My first semester of graduate work is coming to an end. I am pretty tired, but have enjoyed myself a lot. Probably because I am not working, but enjoyment prevailed none the less. Today I must finish statistics homework (four problems on simple linear regression), write two healthcare policy memos, and a 3 page essay for my course in globalization.
My last exam is on the 6th of August and then I am leaving for a train trip to Portland, OR a few days later. I am super excited, except that my camera is not working and I do not think I can get it repaired before I go.
I am really enjoying being back in Pittsburgh. It is sort of sad to think that the sort of work I want to do will probably not allow me to stay here after next May. Lots of my friends are here and I really enjoy the town. Just another adventure to be had I guess.
Listened to: Sun Will Set
from the album “One Cello x 16: Natoma
” by Zoë Keating
Yesterday I was sitting in class and this woman decided to eat her dinner while we were there. She had a huge roast beef hoagie, a bowl of grapes, cookies, and some sort of tea. She was as big as a house and the amount of food was incredible. The hoagie was so big that she would shake when she opened her mouth in order to eat it. The quivering was not from excitement, but she had to stretch her jaw more than was naturally allowed in order to get her lips around it. I think it took her about 3.5 minutes to eat the entire thing.
I am writing a paper for my class on Globalization. I am trying to write my first policy paper on Argentina and how organized labor helped rehabilitate it from the punch to the gut liberalization gave that country.
Here is my quick brain storm on the type of research I want to do. We live in a globalized liberal economy. An important feature of free-market liberal economies is to make profit. What tends to cost the most? Wages.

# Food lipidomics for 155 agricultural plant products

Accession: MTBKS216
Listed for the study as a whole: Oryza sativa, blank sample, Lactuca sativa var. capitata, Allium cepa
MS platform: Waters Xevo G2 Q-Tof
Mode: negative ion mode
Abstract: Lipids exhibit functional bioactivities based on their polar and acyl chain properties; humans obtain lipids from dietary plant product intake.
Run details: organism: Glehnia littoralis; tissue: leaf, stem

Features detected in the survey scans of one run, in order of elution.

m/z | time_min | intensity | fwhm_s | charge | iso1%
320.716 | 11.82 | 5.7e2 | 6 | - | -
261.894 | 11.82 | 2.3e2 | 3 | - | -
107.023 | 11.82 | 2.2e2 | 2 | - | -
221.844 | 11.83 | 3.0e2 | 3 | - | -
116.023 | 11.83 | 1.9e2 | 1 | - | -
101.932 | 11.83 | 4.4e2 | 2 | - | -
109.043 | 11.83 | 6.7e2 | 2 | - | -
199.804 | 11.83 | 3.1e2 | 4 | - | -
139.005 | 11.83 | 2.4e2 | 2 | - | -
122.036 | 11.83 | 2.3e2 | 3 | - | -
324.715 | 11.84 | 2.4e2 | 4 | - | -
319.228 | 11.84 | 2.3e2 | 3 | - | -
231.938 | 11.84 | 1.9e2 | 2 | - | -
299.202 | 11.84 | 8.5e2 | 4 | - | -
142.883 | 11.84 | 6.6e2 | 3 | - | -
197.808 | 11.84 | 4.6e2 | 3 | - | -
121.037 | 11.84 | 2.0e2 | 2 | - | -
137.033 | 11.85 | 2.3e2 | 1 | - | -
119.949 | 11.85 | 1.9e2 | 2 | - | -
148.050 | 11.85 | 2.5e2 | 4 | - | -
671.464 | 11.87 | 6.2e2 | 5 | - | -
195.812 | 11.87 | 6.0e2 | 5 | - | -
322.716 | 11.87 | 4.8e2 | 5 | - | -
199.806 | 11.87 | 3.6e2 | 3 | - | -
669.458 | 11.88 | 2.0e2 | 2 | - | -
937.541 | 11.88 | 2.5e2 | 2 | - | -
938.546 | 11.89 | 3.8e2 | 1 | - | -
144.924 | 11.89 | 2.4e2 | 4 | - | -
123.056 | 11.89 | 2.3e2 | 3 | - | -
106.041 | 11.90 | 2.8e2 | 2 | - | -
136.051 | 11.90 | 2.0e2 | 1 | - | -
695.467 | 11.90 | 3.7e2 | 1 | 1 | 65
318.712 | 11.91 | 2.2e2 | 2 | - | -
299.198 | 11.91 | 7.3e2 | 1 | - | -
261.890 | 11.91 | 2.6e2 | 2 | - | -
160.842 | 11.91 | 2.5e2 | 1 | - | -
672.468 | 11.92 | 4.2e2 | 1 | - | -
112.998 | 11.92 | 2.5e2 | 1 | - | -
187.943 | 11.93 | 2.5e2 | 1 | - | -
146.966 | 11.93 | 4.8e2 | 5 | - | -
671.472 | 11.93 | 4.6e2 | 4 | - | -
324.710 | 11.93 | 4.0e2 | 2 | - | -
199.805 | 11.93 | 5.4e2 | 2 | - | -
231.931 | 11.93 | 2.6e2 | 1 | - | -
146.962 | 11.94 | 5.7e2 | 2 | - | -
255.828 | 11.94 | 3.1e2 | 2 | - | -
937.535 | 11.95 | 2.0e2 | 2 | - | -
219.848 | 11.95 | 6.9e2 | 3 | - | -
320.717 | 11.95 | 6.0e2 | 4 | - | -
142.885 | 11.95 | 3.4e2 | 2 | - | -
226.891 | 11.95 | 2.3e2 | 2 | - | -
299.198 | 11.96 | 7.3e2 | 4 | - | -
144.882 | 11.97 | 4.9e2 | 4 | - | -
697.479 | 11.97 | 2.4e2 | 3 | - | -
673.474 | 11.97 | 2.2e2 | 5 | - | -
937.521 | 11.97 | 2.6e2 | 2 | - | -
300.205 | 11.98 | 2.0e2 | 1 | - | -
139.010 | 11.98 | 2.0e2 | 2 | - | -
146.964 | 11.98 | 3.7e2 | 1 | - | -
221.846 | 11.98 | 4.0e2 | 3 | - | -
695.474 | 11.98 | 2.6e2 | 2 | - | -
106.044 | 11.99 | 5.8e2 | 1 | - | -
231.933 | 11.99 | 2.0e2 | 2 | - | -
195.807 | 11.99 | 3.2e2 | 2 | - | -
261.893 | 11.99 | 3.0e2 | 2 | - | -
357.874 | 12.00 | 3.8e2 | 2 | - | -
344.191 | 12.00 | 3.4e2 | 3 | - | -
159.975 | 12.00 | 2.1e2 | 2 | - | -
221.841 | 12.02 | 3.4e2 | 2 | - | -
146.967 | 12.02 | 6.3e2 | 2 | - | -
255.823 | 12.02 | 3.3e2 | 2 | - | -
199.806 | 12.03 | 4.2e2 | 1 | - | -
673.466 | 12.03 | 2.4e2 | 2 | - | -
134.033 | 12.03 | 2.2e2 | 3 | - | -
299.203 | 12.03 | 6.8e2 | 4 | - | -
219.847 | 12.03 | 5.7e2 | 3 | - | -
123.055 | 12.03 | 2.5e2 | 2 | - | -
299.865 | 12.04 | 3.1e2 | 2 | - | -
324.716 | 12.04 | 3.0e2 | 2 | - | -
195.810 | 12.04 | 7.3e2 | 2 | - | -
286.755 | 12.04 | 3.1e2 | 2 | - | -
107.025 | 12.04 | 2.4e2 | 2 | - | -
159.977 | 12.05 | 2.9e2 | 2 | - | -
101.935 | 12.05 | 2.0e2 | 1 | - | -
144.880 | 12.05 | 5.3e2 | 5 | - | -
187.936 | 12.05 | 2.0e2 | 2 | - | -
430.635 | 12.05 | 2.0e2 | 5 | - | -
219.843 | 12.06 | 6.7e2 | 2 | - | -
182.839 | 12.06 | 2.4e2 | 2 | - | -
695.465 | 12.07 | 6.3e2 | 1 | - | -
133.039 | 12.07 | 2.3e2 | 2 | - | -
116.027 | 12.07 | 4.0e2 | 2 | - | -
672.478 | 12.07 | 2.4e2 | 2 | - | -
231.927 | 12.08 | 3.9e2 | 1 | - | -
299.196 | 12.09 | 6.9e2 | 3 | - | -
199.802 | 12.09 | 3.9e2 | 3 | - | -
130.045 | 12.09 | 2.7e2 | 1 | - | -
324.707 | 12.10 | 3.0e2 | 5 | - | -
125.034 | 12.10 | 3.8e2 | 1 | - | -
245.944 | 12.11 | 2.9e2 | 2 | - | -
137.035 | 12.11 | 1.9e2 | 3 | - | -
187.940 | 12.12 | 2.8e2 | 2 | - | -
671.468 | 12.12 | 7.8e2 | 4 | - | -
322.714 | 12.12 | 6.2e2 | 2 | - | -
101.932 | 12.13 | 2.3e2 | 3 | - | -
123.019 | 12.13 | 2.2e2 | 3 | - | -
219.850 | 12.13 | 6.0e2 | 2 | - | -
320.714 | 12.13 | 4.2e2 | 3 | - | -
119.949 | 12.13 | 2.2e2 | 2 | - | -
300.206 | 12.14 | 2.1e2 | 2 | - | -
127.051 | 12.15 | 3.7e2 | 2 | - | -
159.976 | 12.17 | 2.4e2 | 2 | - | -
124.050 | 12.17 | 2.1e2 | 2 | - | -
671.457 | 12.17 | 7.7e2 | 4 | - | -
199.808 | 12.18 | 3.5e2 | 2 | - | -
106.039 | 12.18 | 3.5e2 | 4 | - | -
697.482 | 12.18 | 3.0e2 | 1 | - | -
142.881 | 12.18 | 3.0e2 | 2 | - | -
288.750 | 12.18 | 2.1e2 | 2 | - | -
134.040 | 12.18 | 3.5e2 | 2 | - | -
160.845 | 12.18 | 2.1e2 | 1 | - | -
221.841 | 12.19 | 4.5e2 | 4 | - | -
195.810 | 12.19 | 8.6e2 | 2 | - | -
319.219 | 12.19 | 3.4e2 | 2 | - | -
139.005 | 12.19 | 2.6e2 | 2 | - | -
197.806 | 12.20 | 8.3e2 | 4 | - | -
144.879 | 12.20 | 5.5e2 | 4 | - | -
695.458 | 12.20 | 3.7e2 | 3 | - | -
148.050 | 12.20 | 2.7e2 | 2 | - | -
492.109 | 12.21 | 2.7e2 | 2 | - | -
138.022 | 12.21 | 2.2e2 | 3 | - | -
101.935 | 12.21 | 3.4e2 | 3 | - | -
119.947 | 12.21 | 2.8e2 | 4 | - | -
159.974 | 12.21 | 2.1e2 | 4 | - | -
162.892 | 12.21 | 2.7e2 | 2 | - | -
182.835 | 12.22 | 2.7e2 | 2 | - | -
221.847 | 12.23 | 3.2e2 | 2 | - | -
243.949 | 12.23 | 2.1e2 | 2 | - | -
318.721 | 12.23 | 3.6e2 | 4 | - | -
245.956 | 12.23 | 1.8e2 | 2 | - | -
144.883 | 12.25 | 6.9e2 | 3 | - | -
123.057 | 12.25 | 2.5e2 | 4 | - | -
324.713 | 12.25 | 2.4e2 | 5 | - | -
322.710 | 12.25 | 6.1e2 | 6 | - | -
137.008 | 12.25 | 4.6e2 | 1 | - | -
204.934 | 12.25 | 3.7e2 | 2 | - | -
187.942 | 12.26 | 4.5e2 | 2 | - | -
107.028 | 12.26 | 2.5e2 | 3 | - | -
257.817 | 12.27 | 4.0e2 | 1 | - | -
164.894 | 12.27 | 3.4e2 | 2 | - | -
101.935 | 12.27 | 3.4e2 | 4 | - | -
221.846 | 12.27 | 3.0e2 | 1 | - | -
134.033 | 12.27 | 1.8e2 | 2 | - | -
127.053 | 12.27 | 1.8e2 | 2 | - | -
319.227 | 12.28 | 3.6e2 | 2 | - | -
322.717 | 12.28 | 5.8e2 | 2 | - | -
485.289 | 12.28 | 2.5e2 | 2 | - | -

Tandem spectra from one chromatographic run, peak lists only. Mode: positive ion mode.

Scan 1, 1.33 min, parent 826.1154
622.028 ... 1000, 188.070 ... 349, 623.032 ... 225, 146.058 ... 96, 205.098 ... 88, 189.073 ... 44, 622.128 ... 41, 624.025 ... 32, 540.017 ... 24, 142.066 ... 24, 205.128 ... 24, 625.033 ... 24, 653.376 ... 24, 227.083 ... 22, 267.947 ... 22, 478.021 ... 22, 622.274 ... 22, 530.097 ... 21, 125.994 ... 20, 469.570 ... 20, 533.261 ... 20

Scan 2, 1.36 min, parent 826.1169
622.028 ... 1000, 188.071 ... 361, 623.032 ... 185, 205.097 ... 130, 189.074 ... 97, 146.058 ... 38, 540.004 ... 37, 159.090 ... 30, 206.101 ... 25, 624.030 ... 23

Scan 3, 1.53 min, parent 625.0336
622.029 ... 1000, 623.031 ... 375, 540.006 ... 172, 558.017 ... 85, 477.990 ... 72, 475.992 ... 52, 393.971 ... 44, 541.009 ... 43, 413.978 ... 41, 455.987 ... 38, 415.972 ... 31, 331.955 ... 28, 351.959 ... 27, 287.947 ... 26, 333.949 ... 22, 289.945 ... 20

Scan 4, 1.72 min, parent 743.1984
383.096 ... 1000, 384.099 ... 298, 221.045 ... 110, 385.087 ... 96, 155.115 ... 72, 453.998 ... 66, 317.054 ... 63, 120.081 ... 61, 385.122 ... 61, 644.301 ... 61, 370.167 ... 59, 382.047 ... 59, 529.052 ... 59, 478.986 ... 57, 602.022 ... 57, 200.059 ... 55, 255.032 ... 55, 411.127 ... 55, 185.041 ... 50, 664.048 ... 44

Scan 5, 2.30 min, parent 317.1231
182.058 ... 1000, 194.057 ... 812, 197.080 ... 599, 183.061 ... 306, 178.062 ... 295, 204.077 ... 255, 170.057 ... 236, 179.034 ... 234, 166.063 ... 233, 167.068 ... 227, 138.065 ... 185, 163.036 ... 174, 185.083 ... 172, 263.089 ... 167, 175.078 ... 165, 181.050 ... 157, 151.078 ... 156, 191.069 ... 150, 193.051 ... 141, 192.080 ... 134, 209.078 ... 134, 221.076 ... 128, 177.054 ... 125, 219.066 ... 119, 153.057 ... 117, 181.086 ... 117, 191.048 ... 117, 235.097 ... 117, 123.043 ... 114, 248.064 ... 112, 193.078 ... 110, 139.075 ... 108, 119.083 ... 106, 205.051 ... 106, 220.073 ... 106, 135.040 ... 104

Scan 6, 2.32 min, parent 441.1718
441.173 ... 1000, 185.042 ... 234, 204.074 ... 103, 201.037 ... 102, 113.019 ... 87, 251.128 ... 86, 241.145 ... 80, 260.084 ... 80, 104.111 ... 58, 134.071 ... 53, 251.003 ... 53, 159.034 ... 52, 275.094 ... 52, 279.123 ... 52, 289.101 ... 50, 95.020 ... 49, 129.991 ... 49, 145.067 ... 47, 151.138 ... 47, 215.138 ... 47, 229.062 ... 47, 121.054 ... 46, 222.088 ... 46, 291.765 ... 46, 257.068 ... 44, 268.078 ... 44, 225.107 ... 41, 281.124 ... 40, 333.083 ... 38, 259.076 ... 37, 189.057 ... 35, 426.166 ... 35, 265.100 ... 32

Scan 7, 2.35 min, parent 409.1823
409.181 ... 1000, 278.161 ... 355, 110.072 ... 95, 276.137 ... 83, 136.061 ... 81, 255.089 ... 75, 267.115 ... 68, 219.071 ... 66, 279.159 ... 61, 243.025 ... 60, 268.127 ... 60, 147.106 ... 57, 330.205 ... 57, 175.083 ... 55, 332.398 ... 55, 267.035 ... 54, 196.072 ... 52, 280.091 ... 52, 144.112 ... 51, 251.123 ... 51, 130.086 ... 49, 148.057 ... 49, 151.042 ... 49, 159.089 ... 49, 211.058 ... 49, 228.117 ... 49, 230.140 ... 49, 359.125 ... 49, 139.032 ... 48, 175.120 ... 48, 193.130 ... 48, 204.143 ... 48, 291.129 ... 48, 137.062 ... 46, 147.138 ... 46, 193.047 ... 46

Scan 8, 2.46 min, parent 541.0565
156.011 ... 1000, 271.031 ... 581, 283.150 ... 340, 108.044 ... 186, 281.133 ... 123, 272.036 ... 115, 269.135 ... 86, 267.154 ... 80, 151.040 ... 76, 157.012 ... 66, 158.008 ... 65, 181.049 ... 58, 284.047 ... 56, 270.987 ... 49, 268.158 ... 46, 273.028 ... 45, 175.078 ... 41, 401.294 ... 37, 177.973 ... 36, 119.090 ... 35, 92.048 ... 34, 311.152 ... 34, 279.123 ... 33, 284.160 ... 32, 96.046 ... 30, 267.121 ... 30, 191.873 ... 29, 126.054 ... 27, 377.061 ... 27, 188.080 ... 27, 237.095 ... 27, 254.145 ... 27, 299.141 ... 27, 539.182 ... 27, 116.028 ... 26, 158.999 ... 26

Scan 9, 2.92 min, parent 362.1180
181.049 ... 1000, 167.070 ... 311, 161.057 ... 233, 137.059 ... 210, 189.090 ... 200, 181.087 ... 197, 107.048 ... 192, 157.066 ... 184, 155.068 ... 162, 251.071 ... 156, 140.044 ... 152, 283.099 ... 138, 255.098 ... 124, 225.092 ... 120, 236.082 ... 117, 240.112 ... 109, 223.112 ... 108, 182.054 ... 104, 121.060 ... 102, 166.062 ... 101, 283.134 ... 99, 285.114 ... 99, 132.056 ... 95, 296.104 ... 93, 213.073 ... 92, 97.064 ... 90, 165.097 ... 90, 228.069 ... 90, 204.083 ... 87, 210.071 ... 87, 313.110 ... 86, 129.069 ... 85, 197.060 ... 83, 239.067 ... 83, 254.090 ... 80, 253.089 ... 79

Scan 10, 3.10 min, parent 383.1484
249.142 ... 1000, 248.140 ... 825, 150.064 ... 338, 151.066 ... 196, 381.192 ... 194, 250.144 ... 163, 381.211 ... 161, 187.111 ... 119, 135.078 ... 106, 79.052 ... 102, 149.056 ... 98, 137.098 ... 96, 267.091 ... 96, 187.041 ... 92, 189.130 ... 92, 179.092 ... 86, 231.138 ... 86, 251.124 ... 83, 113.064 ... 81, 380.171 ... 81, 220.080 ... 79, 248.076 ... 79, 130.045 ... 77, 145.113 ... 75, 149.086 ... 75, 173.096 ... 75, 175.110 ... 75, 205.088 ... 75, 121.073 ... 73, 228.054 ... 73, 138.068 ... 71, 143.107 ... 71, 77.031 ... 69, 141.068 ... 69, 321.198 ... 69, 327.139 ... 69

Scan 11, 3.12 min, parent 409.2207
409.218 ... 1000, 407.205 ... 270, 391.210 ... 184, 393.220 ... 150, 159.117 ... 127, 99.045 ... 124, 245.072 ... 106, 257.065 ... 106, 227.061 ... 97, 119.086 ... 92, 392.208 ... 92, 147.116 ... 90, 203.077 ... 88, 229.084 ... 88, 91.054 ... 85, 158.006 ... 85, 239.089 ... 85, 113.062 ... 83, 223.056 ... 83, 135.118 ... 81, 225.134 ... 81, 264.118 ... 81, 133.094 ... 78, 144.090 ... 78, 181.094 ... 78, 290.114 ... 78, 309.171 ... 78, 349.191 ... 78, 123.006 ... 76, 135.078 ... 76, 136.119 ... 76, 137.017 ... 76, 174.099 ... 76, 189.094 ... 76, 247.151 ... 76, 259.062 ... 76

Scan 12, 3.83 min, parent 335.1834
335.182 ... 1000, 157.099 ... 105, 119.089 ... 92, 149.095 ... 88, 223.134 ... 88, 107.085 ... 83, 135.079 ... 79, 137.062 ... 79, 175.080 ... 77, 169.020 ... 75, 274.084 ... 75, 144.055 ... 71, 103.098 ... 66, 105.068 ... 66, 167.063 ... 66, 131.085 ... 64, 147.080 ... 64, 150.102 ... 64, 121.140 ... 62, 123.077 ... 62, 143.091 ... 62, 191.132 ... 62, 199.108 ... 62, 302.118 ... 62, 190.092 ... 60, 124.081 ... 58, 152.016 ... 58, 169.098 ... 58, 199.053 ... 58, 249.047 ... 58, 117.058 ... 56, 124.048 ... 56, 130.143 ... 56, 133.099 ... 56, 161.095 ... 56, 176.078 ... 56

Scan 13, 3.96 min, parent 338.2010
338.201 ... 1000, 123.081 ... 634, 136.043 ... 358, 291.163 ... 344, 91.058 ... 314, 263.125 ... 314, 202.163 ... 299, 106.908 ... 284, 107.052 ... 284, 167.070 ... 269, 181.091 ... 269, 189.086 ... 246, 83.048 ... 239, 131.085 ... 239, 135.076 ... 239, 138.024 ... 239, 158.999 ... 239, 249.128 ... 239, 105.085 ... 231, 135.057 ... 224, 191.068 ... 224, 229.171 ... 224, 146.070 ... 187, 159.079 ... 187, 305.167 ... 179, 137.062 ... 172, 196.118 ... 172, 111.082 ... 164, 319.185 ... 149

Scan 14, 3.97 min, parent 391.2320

Organized labor has the responsibility to fight for good and high wages for the working class it represents.
Employers are looking for labor markets that reduce their wage expense, and unions, by their very definition keep wages high. This is a cat and mouse game of tantamount proportions. Wherever the jobs go, unions follow and organize the workforce, and then the employer leaves for a different labor market, and it starts over. Everyone is following their role.
How do we stop this cycle? The obvious is to organize everyone and maintain strength so employers have no place to run, but we all know that is impossible.
The other initiative is for the state to become the employer, we’ve seen this in action, but it was under attack from day one, thus we do not have much solid empirical data. What we do know is that a system like this, that is always defending itself from the capitalist juggernaut, tends toward extreme inefficiency.
I think an answer to the short-term lies somewhere in Argentina. Globalization is here to stay and it doesn’t seem to be disappearing in my lifetime. Argentina decided to go through its liberal transformation and when it did everything fell apart.
I think that liberalization is survivable if a country had a strong organized labor class beforehand that can basically work as intermediaries in the process. We know that when the capitalists were scurrying about what to do during the Argentine Economic crisis the actual factory workers kept industry afloat by taking ownership of these factories and continuing doing work.
Surviving globalization lies somewhere in here. If we must assume the free-market as the path we are on then maybe we can take a lesson from Argentina and make sure organized labor is strong and at the frontline.
I am going to begin writing a paper that will look at these three elements. If anyone can recommend sources that I should be pouring through, please do so in the comments.
I am looking to buy/borrow Financial Management for Public, Health, and Not-for-Profit by Steven Finkler, Guide to Presentations by Mary Munter, and Statistics for Business & Economics by James T McClave. If anyone has these let me know.